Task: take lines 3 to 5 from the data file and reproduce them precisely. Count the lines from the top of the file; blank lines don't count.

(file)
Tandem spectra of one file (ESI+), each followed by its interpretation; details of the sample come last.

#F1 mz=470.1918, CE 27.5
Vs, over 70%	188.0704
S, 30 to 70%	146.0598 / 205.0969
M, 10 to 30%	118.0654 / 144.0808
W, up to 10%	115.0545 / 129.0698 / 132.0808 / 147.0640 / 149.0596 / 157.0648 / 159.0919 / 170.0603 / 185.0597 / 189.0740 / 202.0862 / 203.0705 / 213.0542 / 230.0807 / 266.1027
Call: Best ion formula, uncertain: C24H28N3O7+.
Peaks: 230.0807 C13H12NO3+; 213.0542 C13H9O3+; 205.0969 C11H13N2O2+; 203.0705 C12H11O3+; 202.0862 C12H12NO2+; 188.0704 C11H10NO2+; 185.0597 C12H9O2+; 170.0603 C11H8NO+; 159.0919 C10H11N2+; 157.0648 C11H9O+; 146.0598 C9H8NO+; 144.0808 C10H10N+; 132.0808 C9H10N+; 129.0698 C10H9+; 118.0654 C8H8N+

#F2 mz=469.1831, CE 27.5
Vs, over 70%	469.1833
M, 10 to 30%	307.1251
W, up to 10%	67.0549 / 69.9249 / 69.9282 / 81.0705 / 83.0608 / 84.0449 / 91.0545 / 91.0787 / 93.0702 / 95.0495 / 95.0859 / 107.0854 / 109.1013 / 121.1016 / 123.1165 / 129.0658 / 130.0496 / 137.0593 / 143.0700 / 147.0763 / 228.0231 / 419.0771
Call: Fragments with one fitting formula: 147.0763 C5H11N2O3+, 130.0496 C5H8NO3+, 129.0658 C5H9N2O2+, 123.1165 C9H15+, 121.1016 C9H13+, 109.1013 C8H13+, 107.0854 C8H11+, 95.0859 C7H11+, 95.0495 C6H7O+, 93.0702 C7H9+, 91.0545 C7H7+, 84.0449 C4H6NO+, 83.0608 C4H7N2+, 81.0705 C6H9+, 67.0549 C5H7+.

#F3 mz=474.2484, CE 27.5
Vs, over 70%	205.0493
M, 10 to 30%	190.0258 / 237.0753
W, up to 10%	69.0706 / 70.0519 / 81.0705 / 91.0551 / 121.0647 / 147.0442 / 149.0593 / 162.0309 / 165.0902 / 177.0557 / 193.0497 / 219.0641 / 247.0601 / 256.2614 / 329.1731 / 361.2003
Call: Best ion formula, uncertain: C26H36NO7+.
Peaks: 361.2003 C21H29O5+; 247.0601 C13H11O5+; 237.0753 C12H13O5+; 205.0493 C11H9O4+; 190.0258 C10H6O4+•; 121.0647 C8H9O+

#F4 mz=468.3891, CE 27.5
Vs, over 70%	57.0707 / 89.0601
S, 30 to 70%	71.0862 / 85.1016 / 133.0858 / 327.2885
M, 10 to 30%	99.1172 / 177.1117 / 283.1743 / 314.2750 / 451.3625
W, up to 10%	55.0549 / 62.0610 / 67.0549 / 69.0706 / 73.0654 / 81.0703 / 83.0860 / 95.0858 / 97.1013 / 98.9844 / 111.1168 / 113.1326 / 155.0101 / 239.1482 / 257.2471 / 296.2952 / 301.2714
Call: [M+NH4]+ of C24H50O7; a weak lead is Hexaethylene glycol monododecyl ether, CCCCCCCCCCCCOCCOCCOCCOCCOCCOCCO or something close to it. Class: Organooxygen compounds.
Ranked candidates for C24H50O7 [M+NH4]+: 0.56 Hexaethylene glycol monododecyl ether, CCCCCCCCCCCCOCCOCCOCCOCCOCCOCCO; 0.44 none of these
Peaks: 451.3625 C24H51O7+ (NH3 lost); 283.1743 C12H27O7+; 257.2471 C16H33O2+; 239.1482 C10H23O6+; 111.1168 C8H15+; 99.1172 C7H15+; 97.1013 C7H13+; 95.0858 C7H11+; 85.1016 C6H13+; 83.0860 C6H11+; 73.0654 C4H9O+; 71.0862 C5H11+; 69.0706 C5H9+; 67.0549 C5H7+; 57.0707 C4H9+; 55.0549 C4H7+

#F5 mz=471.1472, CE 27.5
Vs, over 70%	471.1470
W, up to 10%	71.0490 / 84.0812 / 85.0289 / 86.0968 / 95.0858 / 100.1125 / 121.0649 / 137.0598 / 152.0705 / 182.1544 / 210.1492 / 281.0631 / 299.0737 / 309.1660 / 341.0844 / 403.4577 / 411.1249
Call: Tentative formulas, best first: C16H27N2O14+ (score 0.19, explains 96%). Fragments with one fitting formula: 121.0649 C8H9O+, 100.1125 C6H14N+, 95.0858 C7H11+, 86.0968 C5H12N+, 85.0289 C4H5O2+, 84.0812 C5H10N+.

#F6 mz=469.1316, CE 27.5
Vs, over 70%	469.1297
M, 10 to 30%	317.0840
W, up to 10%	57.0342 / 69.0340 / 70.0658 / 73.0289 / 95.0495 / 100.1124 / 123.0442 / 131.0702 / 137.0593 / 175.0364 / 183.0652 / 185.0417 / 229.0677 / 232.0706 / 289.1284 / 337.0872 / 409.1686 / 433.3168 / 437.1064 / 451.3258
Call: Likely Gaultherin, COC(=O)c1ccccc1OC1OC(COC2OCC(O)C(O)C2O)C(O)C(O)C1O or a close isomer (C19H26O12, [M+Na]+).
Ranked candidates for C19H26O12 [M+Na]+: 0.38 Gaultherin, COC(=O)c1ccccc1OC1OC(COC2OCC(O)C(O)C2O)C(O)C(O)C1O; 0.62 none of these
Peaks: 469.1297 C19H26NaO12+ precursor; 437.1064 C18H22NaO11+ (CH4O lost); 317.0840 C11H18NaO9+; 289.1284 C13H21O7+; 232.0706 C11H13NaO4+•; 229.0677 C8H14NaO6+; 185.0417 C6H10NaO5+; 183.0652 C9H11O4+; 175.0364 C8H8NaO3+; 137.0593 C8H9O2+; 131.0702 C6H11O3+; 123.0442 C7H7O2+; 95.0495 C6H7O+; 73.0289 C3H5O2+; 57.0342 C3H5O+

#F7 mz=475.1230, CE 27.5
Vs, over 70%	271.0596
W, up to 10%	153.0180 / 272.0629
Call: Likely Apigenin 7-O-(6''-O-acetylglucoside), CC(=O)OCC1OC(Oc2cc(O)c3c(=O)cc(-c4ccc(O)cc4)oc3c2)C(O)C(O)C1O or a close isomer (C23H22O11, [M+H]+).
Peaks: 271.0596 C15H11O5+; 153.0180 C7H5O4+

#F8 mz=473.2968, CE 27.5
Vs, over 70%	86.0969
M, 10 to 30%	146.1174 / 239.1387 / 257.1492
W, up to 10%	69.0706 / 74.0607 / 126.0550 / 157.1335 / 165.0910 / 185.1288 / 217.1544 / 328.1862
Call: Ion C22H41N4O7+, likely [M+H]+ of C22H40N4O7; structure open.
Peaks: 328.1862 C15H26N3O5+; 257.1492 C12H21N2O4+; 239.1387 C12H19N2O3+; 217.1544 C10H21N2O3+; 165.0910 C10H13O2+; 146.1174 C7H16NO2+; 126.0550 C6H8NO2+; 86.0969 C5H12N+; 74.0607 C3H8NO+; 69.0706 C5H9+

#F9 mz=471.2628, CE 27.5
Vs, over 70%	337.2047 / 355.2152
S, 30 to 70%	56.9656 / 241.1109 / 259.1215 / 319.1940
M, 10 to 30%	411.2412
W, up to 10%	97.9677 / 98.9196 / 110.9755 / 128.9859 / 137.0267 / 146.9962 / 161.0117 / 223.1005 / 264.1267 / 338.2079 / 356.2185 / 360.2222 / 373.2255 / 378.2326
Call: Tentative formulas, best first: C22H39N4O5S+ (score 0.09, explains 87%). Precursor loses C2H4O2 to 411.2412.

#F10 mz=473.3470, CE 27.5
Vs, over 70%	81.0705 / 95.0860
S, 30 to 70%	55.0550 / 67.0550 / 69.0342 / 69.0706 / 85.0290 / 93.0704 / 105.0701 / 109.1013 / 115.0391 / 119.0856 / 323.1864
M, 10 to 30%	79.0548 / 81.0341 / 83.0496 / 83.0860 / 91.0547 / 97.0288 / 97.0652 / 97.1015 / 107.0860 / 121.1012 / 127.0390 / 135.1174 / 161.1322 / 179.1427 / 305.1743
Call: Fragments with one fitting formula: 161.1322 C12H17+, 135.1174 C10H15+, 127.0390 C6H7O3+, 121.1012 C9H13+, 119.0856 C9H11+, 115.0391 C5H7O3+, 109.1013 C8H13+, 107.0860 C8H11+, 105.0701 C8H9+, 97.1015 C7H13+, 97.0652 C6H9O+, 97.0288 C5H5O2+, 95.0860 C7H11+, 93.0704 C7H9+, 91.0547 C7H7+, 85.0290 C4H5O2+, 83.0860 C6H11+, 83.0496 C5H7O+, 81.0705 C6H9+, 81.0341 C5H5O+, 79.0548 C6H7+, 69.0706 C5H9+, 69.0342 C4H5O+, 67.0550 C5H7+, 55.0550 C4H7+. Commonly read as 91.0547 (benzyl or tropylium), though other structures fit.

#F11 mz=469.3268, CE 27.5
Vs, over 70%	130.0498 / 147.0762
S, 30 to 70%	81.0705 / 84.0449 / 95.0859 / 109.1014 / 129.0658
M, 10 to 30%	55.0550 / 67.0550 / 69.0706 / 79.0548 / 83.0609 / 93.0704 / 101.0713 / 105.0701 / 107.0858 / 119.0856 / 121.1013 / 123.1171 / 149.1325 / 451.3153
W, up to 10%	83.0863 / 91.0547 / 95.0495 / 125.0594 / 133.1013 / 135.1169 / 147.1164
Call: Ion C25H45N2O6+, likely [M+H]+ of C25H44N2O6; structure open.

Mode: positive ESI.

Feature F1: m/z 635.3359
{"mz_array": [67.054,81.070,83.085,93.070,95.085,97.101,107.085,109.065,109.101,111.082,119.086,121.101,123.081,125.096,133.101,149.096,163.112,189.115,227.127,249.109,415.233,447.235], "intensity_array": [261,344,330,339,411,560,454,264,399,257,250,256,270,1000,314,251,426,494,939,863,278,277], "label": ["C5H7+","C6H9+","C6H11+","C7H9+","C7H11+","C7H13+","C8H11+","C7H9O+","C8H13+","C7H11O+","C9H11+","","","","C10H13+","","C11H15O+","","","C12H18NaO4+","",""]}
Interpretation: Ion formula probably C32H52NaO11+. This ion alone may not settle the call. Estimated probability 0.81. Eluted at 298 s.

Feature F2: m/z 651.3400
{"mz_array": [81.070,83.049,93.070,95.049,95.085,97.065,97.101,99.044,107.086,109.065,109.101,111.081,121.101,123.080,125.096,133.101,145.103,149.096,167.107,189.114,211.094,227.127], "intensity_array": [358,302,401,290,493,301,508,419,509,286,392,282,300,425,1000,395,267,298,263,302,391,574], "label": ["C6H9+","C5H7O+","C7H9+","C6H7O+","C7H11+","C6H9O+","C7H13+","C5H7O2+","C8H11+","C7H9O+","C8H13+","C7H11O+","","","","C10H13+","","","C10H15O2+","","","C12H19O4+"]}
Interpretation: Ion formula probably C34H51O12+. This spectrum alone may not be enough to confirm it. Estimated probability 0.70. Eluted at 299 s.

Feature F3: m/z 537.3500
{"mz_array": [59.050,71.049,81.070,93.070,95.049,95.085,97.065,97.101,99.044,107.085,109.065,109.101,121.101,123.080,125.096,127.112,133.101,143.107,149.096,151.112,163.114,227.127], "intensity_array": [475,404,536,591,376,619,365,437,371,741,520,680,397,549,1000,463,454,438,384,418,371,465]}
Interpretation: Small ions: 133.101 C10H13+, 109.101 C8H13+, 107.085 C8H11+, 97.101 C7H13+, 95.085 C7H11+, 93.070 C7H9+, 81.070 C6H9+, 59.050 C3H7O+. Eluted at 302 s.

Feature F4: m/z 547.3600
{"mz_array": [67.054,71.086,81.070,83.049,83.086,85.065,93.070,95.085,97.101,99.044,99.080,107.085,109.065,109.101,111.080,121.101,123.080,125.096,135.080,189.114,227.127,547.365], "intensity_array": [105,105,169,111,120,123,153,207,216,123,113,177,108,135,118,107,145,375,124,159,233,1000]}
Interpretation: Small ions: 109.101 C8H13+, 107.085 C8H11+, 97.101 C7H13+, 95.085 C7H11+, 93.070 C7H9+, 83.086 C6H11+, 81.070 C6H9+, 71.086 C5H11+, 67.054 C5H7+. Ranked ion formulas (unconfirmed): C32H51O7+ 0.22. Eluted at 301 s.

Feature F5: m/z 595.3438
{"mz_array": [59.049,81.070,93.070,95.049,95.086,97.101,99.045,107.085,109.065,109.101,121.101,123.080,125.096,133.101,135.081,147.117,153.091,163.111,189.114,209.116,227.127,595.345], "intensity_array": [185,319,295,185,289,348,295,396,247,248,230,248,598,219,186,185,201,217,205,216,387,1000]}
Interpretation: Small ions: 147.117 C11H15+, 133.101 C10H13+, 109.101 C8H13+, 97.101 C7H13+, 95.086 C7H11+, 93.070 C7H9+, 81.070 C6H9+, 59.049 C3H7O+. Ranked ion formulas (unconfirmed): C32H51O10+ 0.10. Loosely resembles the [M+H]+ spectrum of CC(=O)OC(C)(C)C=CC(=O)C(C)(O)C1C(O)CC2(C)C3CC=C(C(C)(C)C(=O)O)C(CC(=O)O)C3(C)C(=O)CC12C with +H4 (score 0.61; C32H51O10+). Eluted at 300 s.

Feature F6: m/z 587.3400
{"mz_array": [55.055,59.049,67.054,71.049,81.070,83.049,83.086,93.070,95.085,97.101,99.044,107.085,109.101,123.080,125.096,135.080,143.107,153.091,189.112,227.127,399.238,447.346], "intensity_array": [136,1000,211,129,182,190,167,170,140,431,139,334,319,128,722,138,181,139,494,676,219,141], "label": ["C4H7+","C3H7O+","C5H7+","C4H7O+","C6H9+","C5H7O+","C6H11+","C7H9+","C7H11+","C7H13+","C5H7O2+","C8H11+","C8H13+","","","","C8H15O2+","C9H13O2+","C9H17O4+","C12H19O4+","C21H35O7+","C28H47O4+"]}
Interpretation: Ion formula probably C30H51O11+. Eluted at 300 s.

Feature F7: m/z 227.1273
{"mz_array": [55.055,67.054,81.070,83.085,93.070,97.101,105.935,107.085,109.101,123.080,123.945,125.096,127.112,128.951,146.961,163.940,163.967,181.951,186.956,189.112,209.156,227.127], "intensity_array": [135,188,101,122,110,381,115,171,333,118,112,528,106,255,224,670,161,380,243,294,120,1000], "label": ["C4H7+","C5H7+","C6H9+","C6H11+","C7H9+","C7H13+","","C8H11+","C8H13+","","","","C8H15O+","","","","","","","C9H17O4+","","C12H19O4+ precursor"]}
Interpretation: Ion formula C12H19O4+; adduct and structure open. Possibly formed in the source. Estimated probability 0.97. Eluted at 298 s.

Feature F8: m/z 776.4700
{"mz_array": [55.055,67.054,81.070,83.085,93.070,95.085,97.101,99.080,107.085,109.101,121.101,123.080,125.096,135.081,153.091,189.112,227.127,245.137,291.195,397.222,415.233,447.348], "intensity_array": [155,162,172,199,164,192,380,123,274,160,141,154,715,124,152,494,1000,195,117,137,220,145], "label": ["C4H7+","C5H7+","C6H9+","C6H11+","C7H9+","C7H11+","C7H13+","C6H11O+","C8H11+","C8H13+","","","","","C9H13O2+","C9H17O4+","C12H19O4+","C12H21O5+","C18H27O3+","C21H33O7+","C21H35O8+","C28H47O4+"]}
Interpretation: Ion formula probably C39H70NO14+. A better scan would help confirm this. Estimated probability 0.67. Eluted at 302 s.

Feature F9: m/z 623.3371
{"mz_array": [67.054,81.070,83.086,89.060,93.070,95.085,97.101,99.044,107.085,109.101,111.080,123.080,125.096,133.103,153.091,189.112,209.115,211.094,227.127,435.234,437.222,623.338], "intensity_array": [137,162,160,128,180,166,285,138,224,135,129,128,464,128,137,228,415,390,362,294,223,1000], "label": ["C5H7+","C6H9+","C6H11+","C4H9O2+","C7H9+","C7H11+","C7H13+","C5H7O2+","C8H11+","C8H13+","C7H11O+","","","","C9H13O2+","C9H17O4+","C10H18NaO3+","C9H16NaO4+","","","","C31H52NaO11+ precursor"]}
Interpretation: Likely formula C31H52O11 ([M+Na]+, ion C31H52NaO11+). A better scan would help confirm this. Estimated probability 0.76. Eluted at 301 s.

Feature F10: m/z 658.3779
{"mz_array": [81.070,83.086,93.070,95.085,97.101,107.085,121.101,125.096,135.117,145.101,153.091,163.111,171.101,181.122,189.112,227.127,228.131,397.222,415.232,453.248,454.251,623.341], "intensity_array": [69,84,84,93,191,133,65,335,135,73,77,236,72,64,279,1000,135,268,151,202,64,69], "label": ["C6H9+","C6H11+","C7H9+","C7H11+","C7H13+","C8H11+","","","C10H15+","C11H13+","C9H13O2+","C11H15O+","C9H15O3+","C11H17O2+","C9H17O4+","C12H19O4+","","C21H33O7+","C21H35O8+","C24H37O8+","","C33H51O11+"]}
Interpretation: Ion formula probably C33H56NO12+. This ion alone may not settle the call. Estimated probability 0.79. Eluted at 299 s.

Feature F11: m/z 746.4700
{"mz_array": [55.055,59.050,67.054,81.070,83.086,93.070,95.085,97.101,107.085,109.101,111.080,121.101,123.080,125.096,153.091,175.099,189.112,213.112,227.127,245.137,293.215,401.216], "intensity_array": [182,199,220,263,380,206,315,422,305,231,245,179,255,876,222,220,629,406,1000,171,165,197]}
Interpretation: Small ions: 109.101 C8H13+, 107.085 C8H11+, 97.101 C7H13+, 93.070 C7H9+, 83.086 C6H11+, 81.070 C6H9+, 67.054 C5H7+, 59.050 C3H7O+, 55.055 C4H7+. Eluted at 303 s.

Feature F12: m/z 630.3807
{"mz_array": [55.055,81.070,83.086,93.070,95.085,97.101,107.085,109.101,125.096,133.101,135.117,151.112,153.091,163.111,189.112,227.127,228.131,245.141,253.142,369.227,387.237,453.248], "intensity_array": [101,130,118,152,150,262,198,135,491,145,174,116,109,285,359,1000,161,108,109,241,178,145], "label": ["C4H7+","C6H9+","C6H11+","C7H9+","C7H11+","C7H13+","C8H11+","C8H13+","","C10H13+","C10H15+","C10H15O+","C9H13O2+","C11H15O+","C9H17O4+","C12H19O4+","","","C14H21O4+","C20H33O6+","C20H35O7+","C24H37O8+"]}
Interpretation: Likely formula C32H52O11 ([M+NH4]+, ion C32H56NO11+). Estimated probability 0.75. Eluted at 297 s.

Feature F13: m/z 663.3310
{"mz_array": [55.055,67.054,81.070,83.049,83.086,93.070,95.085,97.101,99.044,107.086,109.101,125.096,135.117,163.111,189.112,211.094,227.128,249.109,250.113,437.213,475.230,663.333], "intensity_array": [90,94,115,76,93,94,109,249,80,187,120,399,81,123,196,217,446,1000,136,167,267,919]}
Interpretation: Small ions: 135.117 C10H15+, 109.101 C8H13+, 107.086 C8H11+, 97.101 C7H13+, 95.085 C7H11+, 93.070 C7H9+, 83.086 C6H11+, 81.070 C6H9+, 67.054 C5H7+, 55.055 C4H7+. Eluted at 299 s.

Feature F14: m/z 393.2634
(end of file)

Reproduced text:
Vs, over 70%	188.0704
S, 30 to 70%	146.0598 / 205.0969
M, 10 to 30%	118.0654 / 144.0808